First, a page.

How can credit analysts remain technically balanced — The answer will surprise you
Published on March 9, 2021 by Santhosh Shenoy Tonse
Credit analysts — the pessimists (the “glass half empty” mindset)
The credit analysis function has been in place since time immemorial in one form or another — from the time something was offered by one party to another with the obligation to return it after a period of time. The current form of the organised credit analysis function originated on the principle of conservatism, checking lending proposals prior to submitting them to a credit risk team. Credit analysts have, therefore, been primarily extrapolating downside scenarios, placing restrictions on borrower actions to avoid cash leakage and ensure stable performance for timely repayment. Regulatory requirements also emphasise the principle of conservatism. This is vital, as banks hold depositors’ money and the failure of banks could spark a systemic risk, ultimately leading to the collapse of a country’s financial system (as evidenced by past banking crises, notably the 2007–09 subprime crisis).
Mitigating credit risk — the primary focus of a credit analyst
The need for a bank to have a robust credit risk management function cannot be underestimated. Banks aim to eliminate credit risk by laying out lending policies that provide the framework for lending across industries, sectors, geographies and borrower types. Credit analysts have always operated within this scope, and every credit analyst’s objective has been to mitigate risks when drafting the lending proposal, and propose measures if the financial performance were to deteriorate. In fact, credit analysts’ performance has been measured by factors such as the number of early warning flags raised and the number of actual defaults, as they are the first line of defence, together with the origination team.
Credit analysis is an origination pay model — (the “glass half full” mindset is now trending!)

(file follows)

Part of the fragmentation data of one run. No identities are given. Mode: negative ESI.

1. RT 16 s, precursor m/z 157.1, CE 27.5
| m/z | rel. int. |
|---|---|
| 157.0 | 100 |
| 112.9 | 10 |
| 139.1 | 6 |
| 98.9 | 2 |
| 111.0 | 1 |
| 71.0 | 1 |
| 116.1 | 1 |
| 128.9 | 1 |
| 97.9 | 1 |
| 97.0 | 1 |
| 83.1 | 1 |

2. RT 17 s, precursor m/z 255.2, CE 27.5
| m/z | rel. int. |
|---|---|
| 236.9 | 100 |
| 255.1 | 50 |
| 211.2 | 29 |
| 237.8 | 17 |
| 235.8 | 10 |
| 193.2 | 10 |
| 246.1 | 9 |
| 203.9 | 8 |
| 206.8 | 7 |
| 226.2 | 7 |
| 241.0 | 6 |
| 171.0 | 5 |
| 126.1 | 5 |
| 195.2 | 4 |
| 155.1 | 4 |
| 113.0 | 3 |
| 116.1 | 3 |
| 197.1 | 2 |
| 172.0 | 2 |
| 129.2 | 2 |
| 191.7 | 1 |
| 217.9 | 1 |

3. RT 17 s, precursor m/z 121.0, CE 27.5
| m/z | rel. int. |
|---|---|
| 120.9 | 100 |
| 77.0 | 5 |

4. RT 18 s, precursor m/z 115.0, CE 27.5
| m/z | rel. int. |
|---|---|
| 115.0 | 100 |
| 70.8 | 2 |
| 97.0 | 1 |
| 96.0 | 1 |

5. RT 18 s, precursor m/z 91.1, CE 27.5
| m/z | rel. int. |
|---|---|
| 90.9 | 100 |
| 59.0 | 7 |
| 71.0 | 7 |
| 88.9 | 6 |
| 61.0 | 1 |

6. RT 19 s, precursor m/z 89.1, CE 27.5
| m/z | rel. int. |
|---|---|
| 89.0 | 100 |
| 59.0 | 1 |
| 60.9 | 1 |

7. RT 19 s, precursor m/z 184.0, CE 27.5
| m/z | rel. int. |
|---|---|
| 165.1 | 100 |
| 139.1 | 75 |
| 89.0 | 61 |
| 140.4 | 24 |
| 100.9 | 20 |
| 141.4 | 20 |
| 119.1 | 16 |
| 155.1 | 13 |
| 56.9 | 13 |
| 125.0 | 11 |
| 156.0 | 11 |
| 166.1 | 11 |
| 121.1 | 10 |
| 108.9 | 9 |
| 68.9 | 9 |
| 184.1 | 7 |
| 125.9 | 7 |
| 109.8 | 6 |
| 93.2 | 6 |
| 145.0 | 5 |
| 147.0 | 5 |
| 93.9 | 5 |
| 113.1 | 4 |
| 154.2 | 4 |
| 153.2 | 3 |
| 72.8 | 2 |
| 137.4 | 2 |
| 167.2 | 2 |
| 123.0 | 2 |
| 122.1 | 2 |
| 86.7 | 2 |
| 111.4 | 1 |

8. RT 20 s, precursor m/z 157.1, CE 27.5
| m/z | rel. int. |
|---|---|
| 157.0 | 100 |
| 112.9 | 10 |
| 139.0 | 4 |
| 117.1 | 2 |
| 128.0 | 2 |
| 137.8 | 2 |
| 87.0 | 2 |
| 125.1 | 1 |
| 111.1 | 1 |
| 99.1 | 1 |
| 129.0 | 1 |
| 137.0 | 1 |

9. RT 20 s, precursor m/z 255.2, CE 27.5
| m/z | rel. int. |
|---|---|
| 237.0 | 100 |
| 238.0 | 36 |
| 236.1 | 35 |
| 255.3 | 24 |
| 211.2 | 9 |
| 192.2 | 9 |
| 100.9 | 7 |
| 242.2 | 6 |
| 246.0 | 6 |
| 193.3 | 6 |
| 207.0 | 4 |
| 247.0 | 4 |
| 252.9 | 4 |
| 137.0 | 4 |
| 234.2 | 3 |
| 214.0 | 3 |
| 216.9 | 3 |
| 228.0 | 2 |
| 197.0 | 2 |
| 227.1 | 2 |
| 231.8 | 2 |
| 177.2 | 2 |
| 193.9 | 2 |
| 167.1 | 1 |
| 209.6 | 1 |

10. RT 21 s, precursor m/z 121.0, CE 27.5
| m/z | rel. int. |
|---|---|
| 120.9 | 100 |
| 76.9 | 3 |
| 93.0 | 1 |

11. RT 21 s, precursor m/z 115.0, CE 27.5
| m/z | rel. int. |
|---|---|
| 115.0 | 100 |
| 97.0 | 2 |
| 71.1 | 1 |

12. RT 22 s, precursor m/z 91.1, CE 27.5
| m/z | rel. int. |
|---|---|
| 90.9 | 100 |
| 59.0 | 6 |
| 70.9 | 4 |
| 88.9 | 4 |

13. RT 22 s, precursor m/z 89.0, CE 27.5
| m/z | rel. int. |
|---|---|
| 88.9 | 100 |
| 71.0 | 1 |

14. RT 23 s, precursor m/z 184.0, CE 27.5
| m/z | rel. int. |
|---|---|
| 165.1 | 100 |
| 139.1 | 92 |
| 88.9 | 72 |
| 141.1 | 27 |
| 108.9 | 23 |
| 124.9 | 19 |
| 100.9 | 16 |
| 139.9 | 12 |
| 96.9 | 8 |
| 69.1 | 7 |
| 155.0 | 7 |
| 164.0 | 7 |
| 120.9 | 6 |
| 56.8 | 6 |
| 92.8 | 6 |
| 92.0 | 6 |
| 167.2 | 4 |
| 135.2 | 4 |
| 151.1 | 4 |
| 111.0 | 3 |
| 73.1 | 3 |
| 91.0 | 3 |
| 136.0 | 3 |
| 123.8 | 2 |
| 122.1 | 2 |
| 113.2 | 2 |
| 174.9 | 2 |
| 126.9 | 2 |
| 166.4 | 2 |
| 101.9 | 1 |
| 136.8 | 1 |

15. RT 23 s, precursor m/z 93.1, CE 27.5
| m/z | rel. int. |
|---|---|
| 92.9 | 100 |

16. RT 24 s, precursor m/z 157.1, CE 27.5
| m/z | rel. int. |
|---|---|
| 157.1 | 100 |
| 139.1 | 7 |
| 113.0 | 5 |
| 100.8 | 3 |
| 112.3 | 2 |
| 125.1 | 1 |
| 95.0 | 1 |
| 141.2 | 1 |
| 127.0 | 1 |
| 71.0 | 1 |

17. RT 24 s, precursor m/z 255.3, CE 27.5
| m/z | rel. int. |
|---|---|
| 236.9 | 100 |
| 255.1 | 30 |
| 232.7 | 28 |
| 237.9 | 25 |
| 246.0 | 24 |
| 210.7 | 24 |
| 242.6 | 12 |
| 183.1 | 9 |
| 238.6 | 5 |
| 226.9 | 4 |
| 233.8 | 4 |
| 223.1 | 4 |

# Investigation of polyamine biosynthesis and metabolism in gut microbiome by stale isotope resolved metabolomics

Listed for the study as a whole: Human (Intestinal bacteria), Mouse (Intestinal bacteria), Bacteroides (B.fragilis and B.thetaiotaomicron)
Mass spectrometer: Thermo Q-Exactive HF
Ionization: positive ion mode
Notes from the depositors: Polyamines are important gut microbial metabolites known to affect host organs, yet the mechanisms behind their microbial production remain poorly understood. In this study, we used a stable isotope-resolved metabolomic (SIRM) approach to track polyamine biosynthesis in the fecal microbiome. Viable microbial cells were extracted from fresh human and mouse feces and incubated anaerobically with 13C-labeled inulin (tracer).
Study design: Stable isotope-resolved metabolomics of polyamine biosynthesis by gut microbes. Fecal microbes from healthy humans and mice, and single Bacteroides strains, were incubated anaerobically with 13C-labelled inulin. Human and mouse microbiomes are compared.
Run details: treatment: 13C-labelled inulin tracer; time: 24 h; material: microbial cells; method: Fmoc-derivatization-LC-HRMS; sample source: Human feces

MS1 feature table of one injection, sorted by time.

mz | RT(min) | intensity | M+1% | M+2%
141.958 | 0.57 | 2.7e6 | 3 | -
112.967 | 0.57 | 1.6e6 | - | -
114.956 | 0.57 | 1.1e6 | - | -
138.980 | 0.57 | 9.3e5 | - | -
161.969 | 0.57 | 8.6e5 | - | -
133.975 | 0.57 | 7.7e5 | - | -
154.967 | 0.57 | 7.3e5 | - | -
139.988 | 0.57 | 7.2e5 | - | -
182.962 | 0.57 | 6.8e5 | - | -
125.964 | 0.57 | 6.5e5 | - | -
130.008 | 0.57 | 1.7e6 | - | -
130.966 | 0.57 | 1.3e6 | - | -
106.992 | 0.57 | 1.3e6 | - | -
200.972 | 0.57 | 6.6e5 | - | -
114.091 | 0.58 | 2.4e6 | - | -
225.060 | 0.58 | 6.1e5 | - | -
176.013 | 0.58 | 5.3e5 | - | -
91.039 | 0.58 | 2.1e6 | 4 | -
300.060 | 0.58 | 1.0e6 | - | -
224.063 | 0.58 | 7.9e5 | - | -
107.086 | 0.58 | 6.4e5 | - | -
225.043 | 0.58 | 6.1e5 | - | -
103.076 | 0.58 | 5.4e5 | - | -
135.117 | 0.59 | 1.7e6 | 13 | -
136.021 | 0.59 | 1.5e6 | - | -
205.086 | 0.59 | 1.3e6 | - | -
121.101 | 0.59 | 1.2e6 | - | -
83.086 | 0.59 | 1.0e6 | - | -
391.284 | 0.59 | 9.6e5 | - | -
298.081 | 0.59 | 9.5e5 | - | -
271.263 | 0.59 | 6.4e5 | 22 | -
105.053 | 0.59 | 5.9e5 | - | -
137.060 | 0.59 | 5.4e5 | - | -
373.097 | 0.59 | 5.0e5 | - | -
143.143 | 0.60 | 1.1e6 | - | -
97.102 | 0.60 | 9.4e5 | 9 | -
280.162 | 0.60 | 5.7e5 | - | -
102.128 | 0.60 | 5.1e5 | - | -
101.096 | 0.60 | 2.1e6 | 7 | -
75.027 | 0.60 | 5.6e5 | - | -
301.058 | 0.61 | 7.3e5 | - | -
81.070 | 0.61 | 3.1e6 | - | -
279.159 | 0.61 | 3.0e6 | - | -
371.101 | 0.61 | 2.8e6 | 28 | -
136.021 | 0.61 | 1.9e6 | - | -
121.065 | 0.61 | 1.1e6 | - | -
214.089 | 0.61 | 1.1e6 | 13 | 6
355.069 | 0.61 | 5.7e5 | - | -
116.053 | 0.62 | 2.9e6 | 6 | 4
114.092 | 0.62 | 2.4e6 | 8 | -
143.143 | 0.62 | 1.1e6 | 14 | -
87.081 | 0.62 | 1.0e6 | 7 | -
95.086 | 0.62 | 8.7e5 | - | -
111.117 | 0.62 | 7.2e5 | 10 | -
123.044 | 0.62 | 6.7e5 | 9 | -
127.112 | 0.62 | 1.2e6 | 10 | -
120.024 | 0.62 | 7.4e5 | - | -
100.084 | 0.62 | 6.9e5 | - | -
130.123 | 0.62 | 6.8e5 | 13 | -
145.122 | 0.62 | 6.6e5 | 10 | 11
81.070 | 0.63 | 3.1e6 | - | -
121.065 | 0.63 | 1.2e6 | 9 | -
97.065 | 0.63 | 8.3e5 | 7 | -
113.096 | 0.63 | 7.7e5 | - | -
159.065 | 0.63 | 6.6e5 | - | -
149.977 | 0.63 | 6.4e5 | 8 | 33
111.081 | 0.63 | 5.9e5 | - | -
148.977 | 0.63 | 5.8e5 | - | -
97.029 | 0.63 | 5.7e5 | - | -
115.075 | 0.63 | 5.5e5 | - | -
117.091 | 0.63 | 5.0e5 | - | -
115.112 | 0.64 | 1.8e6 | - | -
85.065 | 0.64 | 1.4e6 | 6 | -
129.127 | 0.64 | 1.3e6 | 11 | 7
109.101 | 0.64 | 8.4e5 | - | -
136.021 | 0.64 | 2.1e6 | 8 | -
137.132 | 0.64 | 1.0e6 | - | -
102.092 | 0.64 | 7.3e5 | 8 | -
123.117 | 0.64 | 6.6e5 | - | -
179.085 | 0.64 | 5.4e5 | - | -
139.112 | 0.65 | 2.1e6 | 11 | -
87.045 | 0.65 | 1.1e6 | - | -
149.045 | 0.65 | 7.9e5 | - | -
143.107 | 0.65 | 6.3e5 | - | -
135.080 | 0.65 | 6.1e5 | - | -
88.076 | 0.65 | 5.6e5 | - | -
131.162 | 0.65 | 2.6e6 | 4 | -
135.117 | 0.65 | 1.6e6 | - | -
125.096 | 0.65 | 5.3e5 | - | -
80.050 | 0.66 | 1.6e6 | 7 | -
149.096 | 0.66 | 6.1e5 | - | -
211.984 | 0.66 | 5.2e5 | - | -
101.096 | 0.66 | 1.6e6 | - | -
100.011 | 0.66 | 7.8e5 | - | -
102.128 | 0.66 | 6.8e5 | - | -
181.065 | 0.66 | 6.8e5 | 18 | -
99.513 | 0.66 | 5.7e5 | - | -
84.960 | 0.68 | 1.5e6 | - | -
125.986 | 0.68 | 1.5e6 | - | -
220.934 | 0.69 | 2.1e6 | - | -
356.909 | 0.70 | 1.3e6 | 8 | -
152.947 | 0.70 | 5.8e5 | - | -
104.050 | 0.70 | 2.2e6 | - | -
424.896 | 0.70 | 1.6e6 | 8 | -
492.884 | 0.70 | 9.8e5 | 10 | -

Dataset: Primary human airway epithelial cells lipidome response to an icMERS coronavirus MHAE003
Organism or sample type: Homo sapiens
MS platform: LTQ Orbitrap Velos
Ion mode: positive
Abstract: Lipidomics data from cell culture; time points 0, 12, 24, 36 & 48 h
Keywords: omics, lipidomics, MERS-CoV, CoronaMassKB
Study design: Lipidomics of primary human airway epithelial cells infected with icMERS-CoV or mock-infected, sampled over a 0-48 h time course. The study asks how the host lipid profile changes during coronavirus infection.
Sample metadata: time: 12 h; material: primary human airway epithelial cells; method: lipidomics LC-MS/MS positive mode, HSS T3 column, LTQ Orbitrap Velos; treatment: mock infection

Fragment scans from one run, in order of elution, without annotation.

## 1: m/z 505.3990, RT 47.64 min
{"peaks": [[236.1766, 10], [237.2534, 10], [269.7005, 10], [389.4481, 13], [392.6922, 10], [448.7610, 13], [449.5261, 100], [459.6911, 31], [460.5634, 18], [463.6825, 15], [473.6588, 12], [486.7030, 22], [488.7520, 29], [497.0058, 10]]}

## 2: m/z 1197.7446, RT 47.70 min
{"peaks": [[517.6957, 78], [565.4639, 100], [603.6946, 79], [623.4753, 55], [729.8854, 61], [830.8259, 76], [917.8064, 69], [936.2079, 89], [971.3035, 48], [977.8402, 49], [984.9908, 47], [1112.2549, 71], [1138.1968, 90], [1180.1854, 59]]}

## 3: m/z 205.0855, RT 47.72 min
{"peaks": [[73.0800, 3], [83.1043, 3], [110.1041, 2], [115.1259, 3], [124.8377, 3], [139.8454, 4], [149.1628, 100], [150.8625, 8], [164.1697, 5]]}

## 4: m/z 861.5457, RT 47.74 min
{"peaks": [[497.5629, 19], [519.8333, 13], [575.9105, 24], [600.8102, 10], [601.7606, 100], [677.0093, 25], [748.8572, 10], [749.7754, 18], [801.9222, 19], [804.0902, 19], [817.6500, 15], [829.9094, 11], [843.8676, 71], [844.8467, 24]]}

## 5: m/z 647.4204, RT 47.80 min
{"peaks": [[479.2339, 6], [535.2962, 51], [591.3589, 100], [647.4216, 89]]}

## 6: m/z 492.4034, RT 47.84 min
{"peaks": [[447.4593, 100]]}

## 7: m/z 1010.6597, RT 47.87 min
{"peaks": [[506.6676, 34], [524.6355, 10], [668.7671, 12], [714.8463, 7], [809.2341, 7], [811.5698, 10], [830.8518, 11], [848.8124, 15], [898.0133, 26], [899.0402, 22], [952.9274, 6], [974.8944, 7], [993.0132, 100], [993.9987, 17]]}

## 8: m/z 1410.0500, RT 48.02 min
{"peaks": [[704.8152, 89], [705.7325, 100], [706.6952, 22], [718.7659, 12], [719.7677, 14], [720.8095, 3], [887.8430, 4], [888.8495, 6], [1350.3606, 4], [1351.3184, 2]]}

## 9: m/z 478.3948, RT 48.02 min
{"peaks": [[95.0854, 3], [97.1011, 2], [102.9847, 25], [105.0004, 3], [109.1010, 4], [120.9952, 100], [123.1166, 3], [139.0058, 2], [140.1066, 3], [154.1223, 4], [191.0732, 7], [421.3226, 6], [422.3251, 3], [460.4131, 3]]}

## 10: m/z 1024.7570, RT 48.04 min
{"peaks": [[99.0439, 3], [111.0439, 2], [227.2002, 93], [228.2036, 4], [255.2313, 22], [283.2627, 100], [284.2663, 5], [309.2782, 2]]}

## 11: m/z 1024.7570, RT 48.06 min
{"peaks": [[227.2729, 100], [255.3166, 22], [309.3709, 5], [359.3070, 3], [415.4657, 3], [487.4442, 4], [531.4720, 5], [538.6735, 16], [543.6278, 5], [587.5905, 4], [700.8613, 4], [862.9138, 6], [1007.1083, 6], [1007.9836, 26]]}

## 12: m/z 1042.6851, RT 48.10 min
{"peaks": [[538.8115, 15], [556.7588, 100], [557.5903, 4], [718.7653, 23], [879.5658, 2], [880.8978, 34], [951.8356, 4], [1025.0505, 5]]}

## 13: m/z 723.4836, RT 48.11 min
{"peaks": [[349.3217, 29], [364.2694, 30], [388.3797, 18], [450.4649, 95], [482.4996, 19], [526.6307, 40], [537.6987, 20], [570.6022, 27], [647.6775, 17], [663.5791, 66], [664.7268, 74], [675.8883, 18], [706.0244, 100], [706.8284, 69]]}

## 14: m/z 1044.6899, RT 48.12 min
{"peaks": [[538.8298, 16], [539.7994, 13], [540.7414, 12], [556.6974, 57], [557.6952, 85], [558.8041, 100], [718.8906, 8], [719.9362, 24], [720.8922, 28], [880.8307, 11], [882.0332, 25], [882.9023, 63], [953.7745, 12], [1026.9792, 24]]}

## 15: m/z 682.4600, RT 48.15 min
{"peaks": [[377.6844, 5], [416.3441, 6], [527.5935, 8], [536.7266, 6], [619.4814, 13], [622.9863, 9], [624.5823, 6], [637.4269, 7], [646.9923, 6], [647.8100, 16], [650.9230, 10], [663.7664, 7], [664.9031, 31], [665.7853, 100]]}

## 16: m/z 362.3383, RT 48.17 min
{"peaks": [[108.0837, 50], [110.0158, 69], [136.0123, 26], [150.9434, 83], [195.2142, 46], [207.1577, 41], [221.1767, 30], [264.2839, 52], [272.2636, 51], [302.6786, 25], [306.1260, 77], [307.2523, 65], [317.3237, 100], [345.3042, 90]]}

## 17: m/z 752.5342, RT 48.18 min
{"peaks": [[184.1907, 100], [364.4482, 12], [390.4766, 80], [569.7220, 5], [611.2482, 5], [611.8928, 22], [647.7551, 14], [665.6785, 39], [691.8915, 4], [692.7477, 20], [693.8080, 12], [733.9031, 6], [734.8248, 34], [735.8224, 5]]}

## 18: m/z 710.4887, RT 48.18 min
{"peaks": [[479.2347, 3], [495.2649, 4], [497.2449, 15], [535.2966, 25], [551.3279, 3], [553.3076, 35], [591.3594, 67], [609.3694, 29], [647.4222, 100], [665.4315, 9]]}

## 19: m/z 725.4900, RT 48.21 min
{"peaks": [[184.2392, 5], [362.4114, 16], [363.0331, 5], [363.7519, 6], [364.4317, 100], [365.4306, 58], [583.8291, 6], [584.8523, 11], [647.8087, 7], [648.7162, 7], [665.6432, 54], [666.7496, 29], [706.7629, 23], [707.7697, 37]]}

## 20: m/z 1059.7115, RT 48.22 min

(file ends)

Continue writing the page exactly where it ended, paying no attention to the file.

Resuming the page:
Given that the credit analysis function is an origination pay model, there is ever-increasing pressure on credit analysts to get deals approved. This is exacerbated by increasing competition and banks’ narrowing net interest margins. Credit analysts, therefore, are required to go the extra mile to get a deal approved. Measures include restructuring the deal, extending maturity, monitoring the borrower more frequently, considering syndication vs bilateral deal proposals and convincing the customer to offer additional collateral, cash cover or personal guarantee, and agree to covenants. Credit analysts, therefore, now represent the origination team on deal negotiation with credit risk teams.
Portfolio monitoring: Paving the way for identifying new/additional lending opportunities while assessing a borrower’s credit health
The role of the credit analyst has widened even further in recent years. New-age credit analysts raise early warning signals on worsening financials and also identify lending opportunities when the financials improve. We provide some examples below:
The role of third-party specialist firms in the evolution of the credit analyst role has been significant. Given the increasing competition banks face, global banks have benefitted from partnering with third-party specialist firms such as Acuity Knowledge Partners that provide not only highly experienced new-age credit analysts but also substantial cost savings.
How Acuity Knowledge Partners (Acuity) can help
Global banks have, over the past two decades, chosen Acuity as a strategic partner in transforming their credit analysis function. We manage a bank’s credit analysis function from end to end with our more than 500 highly experienced credit analysts with the requisite educational qualifications and our proprietary suite of Business Excellence and Automation Tools (BEAT) that provide intelligent automation capabilities using artificial intelligence and machine learning.
About the Author
Santhosh has over 15 years of work experience in credit analysis and over 6 years in Commercial Lending. He is an Associate Director, managing the portfolio management function of a European Global Bank. Additionally, he brings rich experience in structuring lending products, projects & transitions, operational excellence and application of artificial Intelligence and automation to banking functions. He has managed client relationships for Commercial Banks in the UK, US and Middle East. Prior to joining Acuity Knowledge Partners, he worked with Ocwen Financial Solutions in the mortgage banking function.
Santhosh has Advanced Commercial Lending certification from the London Institute of Banking & Finance, Financial Risk Manager certification from GARP, US and a Master’s in Business Administration degree in Finance.